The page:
News 09 Feb 18

Kosovo, Serbia Criticised for Honouring War Crimes Convicts

Human rights activists criticised the Kosovo Assembly for holding a minute’s silence to commemorate the death of the country’s only Hague Tribunal war crimes convict, Haradin Bala.

Perparim Isufi
BIRN
Pristina
Haradin Bala in court in The Hague. Photo: ICTY.

The Youth Initiative for Human Rights on Friday urged both Pristina and Belgrade to stop honouring war crimes convicts after a commemoration was held for Kosovo’s only Hague Tribunal convict in the Kosovo Assembly and a convicted Bosnian Serb officer participated in a state-sponsored event in Belgrade.

“There is no such binding agreement on normalisation of the relationship that can bring peace and development for both societies unless both Kosovo and Serbia do not gather strength to condemn war criminals from their own societies and pay tribute to all victims of the war,” the YIHR said in a statement.

Kosovo Assembly members held a minute’s silence on January 31 to commemorate the death of Kosovo’s only Hague war crimes convict, Haradin Bala.

Bala, a former Kosovo Liberation Army guerrilla, died at the age of 60 after being granted early release in 2013.

The minute’s silence was proposed by MP Milaim Zeka from the governing coalition party NISMA (Initiative for Kosovo).

“All people in the world honour their values, their people, their heroes. Last night, a great man passed away, a man that has made a great contribution to this country, this nation, and thanks to him, we are sitting now in the parliament of Kosovo. I am speaking about Haradin Bala,” Zeka said.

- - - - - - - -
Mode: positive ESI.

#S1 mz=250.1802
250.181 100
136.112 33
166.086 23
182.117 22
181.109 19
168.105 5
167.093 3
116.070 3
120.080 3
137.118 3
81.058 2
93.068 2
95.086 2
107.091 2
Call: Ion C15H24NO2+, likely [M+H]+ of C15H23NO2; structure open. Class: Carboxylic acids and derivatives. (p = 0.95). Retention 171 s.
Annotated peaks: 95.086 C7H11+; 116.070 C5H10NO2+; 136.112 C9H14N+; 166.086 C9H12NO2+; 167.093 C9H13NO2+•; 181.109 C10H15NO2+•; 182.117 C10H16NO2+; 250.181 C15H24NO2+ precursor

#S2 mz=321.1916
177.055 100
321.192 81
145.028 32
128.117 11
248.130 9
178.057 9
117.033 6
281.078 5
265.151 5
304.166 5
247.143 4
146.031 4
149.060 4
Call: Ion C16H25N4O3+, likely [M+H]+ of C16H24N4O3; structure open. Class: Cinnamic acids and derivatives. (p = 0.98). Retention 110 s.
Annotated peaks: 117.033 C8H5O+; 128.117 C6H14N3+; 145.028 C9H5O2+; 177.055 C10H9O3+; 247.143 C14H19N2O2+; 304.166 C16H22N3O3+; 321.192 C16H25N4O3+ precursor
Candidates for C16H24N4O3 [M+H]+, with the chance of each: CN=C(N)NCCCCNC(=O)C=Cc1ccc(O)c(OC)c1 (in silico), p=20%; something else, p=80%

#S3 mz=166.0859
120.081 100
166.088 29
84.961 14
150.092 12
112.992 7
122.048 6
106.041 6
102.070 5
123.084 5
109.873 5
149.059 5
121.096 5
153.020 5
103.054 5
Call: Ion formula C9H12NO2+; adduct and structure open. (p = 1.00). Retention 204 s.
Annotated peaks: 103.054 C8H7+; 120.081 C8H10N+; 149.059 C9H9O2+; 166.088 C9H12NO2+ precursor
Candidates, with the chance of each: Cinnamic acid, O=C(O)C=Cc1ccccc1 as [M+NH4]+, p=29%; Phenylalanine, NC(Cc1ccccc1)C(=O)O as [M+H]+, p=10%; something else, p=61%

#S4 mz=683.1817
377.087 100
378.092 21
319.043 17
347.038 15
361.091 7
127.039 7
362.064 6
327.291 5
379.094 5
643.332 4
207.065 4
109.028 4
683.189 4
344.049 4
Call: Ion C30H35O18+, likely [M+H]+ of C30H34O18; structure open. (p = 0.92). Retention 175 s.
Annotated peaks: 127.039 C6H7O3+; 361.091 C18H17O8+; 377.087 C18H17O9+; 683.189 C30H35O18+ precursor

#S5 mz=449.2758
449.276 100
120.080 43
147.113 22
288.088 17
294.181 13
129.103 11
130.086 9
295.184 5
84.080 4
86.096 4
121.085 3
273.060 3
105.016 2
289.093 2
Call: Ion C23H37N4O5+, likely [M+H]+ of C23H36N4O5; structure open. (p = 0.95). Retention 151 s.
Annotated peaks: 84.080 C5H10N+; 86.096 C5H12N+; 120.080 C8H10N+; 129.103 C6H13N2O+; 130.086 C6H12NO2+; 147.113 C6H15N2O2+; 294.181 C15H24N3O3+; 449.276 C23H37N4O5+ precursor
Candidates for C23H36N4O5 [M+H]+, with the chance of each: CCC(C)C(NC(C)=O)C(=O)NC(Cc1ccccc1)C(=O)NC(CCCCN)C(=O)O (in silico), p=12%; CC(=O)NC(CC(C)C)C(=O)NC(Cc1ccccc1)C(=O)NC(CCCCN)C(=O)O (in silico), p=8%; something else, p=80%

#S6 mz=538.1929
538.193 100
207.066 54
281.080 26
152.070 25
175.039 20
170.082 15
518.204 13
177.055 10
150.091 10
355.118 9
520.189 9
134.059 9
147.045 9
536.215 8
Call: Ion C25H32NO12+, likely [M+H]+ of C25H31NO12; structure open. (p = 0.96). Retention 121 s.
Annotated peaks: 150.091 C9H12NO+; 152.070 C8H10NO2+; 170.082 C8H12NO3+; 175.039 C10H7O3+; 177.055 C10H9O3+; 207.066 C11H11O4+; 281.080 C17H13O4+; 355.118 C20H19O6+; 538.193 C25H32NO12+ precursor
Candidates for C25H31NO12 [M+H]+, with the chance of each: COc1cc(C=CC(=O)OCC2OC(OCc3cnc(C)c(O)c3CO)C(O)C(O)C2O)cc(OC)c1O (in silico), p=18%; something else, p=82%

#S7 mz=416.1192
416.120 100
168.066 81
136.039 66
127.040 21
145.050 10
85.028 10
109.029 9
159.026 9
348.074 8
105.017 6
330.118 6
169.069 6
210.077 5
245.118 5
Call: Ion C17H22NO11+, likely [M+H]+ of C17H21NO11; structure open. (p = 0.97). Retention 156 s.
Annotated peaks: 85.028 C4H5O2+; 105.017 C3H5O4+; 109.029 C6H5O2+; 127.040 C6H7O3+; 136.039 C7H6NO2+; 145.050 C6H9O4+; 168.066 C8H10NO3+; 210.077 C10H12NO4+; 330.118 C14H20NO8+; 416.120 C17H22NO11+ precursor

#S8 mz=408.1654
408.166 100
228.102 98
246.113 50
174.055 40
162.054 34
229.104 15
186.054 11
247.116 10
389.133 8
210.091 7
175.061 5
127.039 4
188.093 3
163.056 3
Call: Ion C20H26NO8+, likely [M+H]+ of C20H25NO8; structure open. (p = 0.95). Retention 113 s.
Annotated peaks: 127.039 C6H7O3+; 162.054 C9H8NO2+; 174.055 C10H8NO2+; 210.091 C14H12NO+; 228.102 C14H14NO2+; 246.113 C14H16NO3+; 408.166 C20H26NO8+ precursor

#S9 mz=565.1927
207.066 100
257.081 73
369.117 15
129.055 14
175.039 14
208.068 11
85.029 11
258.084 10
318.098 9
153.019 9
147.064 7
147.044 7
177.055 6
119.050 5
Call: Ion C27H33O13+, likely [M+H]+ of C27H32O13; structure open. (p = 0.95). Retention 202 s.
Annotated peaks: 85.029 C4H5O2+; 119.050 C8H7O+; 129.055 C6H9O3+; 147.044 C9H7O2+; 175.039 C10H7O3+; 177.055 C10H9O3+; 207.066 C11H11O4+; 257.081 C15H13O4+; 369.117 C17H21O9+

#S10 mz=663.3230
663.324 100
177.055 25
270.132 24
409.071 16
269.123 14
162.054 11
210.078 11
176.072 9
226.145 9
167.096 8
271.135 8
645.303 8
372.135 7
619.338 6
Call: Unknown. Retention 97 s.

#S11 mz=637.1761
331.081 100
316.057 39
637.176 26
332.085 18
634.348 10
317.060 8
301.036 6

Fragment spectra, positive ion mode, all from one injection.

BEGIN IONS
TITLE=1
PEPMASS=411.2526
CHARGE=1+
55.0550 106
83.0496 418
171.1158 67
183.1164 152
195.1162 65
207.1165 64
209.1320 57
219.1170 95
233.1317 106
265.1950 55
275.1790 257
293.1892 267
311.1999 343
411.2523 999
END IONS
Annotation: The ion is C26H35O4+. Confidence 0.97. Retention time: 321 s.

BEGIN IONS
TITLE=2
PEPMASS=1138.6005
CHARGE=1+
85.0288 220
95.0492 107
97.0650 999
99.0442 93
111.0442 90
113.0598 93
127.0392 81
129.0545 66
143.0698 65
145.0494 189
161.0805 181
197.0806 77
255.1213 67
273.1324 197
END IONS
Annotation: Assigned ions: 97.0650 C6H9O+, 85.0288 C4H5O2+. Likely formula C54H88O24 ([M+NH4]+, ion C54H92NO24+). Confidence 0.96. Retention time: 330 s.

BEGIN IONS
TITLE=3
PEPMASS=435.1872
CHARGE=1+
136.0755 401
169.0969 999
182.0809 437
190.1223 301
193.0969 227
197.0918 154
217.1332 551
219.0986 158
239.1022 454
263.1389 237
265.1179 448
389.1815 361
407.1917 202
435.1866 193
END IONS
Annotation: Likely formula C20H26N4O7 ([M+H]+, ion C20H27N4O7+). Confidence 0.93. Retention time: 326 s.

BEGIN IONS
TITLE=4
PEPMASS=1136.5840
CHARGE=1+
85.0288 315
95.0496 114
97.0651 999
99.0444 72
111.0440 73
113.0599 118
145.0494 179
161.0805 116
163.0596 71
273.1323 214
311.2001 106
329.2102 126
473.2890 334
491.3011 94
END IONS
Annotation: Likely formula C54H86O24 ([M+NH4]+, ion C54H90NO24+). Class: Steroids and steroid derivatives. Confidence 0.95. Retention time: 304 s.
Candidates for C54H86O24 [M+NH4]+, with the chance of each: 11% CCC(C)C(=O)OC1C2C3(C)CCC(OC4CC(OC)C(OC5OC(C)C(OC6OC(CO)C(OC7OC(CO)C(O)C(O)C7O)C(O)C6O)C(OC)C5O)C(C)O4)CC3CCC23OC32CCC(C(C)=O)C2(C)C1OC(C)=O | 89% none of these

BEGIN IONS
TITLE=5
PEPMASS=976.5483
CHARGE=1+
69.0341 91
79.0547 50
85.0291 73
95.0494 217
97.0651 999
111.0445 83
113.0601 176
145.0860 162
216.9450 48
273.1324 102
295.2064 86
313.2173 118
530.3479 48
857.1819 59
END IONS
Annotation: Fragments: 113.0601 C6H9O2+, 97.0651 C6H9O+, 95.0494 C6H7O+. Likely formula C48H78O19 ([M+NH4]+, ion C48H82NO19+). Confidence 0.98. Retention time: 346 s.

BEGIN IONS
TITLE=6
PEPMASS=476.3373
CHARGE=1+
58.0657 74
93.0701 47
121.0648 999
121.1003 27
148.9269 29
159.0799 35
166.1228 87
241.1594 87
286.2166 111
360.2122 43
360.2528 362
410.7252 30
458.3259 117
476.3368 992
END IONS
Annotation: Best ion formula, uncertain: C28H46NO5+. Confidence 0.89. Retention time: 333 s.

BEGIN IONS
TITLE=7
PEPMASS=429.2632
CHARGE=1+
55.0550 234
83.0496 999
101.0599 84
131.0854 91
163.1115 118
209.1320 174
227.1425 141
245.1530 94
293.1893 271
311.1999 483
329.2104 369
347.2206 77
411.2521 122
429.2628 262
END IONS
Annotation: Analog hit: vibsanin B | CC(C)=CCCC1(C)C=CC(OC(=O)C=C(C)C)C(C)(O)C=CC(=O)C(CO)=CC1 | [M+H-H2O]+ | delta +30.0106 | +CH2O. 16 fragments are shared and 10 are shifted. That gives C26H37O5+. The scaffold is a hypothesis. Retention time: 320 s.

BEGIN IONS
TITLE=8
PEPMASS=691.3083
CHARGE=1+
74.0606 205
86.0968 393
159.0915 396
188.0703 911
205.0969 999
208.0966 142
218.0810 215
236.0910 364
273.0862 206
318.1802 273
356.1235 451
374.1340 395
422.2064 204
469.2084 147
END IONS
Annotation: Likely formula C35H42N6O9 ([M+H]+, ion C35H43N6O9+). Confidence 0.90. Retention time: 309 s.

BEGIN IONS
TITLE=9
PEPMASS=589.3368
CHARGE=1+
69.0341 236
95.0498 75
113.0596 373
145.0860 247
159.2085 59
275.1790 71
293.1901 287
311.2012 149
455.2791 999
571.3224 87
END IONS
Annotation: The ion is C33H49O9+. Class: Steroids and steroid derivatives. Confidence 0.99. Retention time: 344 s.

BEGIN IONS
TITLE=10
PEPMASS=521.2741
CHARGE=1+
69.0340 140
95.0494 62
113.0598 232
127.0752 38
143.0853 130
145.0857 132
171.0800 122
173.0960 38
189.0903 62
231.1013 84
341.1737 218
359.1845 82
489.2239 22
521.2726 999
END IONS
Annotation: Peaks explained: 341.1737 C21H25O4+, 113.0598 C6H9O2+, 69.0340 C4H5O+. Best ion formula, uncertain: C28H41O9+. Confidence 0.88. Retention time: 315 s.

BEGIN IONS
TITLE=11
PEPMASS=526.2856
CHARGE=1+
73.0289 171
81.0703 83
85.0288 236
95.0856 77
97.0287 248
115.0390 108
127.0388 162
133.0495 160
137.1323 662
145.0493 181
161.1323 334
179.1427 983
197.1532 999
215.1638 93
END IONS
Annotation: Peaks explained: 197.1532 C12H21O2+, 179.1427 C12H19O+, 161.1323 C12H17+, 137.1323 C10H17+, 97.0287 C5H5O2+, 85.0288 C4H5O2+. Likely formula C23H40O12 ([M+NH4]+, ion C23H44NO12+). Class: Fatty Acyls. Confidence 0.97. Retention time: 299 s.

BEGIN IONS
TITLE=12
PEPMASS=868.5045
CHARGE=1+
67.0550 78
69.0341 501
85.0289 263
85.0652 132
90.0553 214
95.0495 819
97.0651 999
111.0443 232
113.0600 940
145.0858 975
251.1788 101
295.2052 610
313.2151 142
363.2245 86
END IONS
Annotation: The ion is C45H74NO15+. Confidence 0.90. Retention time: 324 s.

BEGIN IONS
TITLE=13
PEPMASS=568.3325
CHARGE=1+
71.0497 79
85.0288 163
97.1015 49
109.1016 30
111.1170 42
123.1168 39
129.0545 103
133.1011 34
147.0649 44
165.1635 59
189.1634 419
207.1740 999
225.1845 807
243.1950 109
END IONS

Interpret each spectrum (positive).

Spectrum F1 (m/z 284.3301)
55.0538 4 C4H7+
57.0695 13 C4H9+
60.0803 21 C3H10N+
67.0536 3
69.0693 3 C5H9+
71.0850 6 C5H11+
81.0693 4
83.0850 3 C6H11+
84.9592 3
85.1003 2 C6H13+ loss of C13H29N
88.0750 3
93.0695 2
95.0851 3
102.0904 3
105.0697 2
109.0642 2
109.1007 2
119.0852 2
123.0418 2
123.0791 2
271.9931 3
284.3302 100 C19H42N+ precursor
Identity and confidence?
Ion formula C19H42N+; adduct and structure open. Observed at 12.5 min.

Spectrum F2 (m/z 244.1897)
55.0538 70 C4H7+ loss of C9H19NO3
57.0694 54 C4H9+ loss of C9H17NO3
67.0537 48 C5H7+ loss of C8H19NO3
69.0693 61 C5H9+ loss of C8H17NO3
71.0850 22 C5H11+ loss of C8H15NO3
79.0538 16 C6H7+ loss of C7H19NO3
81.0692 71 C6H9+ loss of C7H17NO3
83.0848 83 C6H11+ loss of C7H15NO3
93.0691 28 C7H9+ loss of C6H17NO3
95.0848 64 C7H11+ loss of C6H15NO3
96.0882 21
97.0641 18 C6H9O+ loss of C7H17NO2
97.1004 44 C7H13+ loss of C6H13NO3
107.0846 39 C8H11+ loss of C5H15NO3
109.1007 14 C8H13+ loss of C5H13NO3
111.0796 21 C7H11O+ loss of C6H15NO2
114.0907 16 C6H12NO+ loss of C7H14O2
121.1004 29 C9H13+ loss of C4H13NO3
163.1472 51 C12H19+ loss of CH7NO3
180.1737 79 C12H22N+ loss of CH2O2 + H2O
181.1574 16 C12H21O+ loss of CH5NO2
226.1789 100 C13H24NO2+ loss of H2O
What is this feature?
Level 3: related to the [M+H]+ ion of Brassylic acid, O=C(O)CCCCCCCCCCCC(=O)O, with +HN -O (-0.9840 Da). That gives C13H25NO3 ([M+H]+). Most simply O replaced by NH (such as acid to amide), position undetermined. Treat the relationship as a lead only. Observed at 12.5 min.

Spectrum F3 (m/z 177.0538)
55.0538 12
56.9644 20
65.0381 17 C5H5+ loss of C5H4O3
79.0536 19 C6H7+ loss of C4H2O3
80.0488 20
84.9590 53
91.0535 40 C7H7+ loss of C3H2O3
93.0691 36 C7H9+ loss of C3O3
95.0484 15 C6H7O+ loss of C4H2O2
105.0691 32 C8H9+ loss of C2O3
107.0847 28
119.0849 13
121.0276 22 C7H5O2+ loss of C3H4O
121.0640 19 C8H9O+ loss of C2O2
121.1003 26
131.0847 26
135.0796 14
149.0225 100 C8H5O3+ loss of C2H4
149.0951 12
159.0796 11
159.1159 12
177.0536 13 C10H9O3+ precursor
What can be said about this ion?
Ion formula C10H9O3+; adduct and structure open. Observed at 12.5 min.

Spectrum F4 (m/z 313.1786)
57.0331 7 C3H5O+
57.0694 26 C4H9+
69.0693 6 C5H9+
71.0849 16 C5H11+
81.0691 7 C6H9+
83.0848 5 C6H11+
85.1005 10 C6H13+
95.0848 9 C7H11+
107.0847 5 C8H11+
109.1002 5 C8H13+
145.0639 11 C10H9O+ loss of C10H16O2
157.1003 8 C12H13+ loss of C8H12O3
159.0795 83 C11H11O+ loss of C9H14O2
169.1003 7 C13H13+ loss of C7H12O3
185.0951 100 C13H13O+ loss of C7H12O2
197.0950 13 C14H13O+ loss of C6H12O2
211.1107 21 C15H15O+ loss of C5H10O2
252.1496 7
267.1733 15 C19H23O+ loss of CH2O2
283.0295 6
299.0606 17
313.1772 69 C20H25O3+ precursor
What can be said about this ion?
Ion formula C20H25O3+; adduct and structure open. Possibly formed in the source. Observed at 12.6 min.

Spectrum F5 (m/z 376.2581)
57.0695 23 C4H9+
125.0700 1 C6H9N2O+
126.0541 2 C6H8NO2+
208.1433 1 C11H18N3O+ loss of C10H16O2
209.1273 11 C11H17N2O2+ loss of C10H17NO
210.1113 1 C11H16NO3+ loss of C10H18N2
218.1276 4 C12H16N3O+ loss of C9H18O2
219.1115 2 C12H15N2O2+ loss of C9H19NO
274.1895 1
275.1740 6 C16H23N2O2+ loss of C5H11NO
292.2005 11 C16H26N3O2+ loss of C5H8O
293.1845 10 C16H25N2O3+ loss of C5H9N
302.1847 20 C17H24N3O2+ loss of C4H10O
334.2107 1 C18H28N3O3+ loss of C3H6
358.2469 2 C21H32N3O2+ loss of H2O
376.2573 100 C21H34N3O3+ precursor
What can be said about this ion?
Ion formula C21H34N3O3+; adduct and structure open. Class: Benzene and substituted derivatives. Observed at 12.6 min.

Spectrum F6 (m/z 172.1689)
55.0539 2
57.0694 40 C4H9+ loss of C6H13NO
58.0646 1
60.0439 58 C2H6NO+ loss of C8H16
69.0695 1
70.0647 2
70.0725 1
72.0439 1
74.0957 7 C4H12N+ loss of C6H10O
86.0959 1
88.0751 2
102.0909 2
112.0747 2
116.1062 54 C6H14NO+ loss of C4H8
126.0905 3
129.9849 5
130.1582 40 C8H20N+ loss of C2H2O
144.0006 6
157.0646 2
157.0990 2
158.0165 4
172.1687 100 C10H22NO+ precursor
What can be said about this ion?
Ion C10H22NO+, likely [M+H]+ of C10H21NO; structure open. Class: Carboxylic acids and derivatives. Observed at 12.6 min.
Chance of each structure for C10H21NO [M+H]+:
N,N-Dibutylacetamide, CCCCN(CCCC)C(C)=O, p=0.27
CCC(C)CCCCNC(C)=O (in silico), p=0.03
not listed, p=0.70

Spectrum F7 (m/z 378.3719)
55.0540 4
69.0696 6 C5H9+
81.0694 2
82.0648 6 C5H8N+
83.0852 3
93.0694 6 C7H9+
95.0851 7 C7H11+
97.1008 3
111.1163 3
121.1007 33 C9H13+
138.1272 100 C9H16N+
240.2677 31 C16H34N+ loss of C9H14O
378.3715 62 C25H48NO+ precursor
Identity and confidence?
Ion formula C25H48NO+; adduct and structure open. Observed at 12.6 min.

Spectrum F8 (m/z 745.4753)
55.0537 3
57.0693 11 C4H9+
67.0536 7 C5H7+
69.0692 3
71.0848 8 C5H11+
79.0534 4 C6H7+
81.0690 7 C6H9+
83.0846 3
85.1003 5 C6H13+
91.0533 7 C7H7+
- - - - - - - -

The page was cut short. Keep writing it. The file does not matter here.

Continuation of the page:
The YIHR also said that the recent participation of former Bosnian Serb Army officer Vinko Pandurevic, who was convicted of wartime crimes in Srebrenica, in a state-sponsored discussion in Belgrade about Serbia-Kosovo relations, was an insult to the victims of the 1990s wars.

“We call upon the government of Kosovo and the government of Serbia to stop celebrating war criminals and instead focus on the process of reconciliation,” the YIHR said.

In November 2005, the International Criminal Tribunal for the Former Yugoslavia found Haradin Bala guilty of torture, cruel treatment and murder, and sentenced him to 13 years of imprisonment.

Bala was found responsible for mistreating prisoners at the Llapushnik/Lapusnik prison camp during the 1998-99 Kosovo war.

Vinko Pandurevic, a former commander of the Bosnian Serb Army’s Zvornik Brigade, was sentenced to 13 years for his role in the 1995 Srebrenica massacres. He was found guilty of aiding and abetting crimes against humanity and violations of the laws or customs of war.

Following his early release in 2015, he now lives in Belgrade with his family.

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